It was more than a year ago that we first broke the news that a bunch of new homes were soon to rise on the 1900 block of Walnut Street at the intersection with Van Pelt Street. Back then, developers from Conservatory Group USA had presented plans for the construction of nine new homes to the Historical Commission and were generally met with support. In the time since, they've demolished a one-story furniture store and an old surface parking lot, preparing the site for development.
More specific details have emerged on the project, which the developers are calling Van Pelt Mews. Check out this rendering, done by Cecil Baker.
Remember yesterday, when we told you that a surface parking lot at 22nd & Walnut would be disappearing with six new homes appearing in its place? The post set off a lengthy thread of comments, with people split on the concept of single family homes versus additional height and density at this corner. Thanks to the sleuthing of one of those commenters, we have some additional info on this project. Turns out the plans are a little different than we originally believed.
22nd & Walnut lot
Back in July, the developers pulled a zoning permit which moved around the lot lines, creating six lots from two. Along with that zoning application to change the lot lines, the developers also indicated that they would be building a home on each of the parcels. This change was by right, approved upon application, and didn't require a zoning variance. So what's with the zoning notice pictured above?
Recently, we got a tip that zoning notices had appeared on the southeast corner of 22nd & Walnut, a property that's currently being used as a surface parking lot. We've visited this intersection a couple of times in the past (formally at least, we've been here hundreds of times just walking around town), noting some brick cleanup on the Walnut Plaza building on the northeast corner and reflecting on the pre-gas-station days of the northwest corner. But if the project currently under consideration ends up happening, it would represent the biggest change for this corner in years.
Homes are planned
View from the south, Walnut Plaza across the street
From what we can tell, this property has been a surface lot for decades. Before it was demolished in 1970, the once-home of George W. Childs stood on this corner. Childs, in case you're unfamiliar, once owned the defunct Public Ledger, at one time the most read newspaper in Philadelphia. A school in Point Breeze bears his name.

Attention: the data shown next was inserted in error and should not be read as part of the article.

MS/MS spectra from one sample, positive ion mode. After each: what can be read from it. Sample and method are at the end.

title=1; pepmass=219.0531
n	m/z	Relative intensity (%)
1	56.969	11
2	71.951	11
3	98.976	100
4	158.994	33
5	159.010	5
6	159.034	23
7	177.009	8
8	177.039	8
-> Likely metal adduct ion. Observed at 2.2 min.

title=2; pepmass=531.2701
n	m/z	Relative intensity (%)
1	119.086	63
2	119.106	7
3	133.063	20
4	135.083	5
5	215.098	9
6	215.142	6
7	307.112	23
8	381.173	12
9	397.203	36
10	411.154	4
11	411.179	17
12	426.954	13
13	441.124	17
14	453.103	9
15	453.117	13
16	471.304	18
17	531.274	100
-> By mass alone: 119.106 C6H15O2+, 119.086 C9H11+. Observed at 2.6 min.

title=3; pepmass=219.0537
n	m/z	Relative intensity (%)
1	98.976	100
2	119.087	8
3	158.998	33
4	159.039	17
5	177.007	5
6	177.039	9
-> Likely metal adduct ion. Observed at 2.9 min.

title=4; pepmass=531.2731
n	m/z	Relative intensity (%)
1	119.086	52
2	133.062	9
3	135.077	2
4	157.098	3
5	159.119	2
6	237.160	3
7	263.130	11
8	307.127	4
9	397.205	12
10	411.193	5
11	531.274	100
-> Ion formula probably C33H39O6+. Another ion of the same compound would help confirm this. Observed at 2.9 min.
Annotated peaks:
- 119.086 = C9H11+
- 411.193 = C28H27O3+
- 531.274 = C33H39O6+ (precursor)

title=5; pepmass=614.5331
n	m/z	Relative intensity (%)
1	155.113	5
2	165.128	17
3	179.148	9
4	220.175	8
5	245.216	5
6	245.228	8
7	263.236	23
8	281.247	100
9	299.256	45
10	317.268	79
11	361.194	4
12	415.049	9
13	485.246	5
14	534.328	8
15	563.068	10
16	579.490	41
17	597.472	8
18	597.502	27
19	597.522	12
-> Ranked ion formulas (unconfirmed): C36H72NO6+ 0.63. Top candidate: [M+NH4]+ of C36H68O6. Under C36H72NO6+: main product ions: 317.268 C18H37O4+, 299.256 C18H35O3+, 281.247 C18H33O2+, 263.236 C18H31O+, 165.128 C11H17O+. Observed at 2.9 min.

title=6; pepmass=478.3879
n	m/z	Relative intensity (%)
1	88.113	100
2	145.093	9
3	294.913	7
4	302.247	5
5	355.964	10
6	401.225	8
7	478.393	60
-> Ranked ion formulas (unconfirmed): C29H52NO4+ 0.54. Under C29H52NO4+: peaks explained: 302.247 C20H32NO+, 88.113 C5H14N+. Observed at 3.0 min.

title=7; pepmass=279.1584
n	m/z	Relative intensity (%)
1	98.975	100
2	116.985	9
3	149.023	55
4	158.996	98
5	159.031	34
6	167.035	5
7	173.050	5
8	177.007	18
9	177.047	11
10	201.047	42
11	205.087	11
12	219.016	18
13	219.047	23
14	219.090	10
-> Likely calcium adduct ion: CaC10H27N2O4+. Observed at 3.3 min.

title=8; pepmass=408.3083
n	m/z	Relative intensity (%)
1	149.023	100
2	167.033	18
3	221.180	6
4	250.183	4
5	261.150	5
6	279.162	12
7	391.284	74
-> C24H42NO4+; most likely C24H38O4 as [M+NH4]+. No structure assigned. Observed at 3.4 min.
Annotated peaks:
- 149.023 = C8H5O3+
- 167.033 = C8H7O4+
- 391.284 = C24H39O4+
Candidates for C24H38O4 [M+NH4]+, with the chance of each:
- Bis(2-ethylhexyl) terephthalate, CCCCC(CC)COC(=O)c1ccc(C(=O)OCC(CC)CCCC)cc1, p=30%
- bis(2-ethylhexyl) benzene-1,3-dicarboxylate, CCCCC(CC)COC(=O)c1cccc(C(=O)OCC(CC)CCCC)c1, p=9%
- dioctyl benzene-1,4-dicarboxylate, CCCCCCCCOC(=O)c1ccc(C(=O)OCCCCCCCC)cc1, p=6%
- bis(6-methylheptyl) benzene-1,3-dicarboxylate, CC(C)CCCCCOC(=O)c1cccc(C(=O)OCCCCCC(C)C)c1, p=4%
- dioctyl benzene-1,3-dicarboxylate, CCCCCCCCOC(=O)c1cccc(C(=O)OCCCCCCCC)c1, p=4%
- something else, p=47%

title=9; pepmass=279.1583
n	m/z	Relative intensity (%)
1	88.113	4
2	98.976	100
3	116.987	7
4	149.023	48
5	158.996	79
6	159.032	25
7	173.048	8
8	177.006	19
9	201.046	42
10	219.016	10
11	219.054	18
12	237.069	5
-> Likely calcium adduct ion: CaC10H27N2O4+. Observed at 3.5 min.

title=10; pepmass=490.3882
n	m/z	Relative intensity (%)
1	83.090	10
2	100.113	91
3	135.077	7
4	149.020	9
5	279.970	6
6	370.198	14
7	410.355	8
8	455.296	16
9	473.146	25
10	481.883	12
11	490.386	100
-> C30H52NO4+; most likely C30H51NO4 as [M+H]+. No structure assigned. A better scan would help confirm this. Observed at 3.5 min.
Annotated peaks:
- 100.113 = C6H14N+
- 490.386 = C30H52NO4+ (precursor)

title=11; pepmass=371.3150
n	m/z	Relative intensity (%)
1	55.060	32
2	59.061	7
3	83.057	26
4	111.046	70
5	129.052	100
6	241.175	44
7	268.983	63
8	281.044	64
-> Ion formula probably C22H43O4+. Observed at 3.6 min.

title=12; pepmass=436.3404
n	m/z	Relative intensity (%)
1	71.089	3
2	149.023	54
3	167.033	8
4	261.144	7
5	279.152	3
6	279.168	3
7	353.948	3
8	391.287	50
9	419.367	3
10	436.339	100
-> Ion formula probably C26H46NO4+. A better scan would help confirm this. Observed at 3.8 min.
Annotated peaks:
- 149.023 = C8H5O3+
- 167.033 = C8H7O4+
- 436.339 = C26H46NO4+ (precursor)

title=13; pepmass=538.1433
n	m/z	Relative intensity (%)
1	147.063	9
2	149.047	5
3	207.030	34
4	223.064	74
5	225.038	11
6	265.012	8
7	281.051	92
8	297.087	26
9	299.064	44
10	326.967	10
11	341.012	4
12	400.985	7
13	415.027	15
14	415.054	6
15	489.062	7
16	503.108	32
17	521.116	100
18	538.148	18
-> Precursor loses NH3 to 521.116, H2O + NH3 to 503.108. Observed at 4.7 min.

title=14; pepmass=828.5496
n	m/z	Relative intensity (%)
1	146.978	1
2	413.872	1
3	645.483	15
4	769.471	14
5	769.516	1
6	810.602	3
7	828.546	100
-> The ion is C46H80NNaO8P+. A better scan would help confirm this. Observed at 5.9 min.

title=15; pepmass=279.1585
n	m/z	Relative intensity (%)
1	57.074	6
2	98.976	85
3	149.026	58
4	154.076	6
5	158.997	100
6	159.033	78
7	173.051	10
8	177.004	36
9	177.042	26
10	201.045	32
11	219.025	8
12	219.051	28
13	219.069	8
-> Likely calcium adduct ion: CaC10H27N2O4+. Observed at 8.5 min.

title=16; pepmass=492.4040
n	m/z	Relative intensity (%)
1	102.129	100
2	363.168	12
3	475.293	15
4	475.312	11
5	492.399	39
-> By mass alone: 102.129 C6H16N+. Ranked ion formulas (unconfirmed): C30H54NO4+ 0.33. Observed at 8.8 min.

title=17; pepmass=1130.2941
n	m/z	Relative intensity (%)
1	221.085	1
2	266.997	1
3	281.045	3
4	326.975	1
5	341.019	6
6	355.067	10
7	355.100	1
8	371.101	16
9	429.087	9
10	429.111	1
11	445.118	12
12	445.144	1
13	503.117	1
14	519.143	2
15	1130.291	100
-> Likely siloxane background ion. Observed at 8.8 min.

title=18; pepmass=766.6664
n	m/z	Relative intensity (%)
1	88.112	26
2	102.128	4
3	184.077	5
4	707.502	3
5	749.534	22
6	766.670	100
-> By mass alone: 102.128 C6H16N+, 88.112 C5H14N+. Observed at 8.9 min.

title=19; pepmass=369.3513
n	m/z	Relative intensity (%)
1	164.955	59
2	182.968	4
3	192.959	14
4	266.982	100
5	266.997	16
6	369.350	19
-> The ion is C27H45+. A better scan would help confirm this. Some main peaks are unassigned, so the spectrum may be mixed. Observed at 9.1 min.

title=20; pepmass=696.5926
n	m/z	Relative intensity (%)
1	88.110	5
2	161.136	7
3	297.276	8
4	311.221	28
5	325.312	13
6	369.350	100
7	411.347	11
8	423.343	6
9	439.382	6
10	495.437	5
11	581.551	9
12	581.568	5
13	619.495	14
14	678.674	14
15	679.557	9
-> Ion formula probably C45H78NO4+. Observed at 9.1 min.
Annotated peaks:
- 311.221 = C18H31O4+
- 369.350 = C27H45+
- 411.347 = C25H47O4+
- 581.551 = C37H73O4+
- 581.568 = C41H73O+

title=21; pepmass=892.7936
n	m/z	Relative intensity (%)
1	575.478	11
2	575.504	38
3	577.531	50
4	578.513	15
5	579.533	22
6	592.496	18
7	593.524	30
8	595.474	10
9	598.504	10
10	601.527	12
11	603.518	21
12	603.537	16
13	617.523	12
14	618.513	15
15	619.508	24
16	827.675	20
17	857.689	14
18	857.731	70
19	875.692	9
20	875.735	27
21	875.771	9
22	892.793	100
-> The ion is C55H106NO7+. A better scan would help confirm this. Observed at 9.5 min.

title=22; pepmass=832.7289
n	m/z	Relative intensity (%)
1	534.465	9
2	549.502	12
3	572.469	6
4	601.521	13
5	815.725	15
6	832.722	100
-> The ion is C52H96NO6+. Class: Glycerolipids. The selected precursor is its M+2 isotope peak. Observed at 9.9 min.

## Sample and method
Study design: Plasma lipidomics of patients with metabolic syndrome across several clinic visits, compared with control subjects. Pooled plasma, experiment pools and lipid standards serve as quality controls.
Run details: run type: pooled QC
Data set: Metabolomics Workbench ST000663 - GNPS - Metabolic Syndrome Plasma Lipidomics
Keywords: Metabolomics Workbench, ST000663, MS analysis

A couple months ago, we got a visit from an old friend who grew up in the area but hadn't really walked around Philadelphia in a long time. After showing off South Street West (it's different from the other side out South Street, which is different from what it was like back in the day) and the Piazza, we took a jaunt to the Schuylkill River Trail. He was in awe. And you know what, he was right to be impressed. The park is one of the best things to happen to Philadelphia in the last twenty years, impressively bringing us closer to a river that's cut off from Center City by railroad tracks. And as you've probably heard, the trail just got a 2,000 foot "floating" extension, from Locust Street down to the South Street Bridge.
From what was once the end of the trail
Looking toward the South Street Bridge
We last updated you on this project back in May, when rain storms flooded some of the still-under-construction boardwalk. Since then, construction has finished and the newest addition to the trail had its grand opening last week. We visited before the weather took a turn for the chilly, and found it to be a wonderful addition that we suspect people will go out of their way to show to their friends who are visiting from out of town.
The mansion at 1914-16 Rittenhouse Square St. sits in the southwest corner of Rittenhouse Square, objectively located in the most desirable spot in town. The main building was constructed in 1858 according to Hidden City, but Henry McIlhenny, the man for whom its commonly named, didn't move in until 1950. Amazingly, it's been vacant since his death in 1986. A buyer stepped forward in the late 1990s, getting Historical Commission approval to demolish the one-story section of the building to build a four-story addition, but neighborhood appeals held up the project, prompting the buyer to instead move to Delancey Street.
But when Bart Blatstein of Tower Investments came forward to purchase the property last year, we had little doubt that it would soon be occupied. Late last year, he got approvals from the Historical Commission for his plan to demolish the curved one-story facade at 1916 Rittenhouse Square and replace it with a four-story addition. He's also demolishing the four story home, but preserving the historic facade. As you can see, this is no small effort.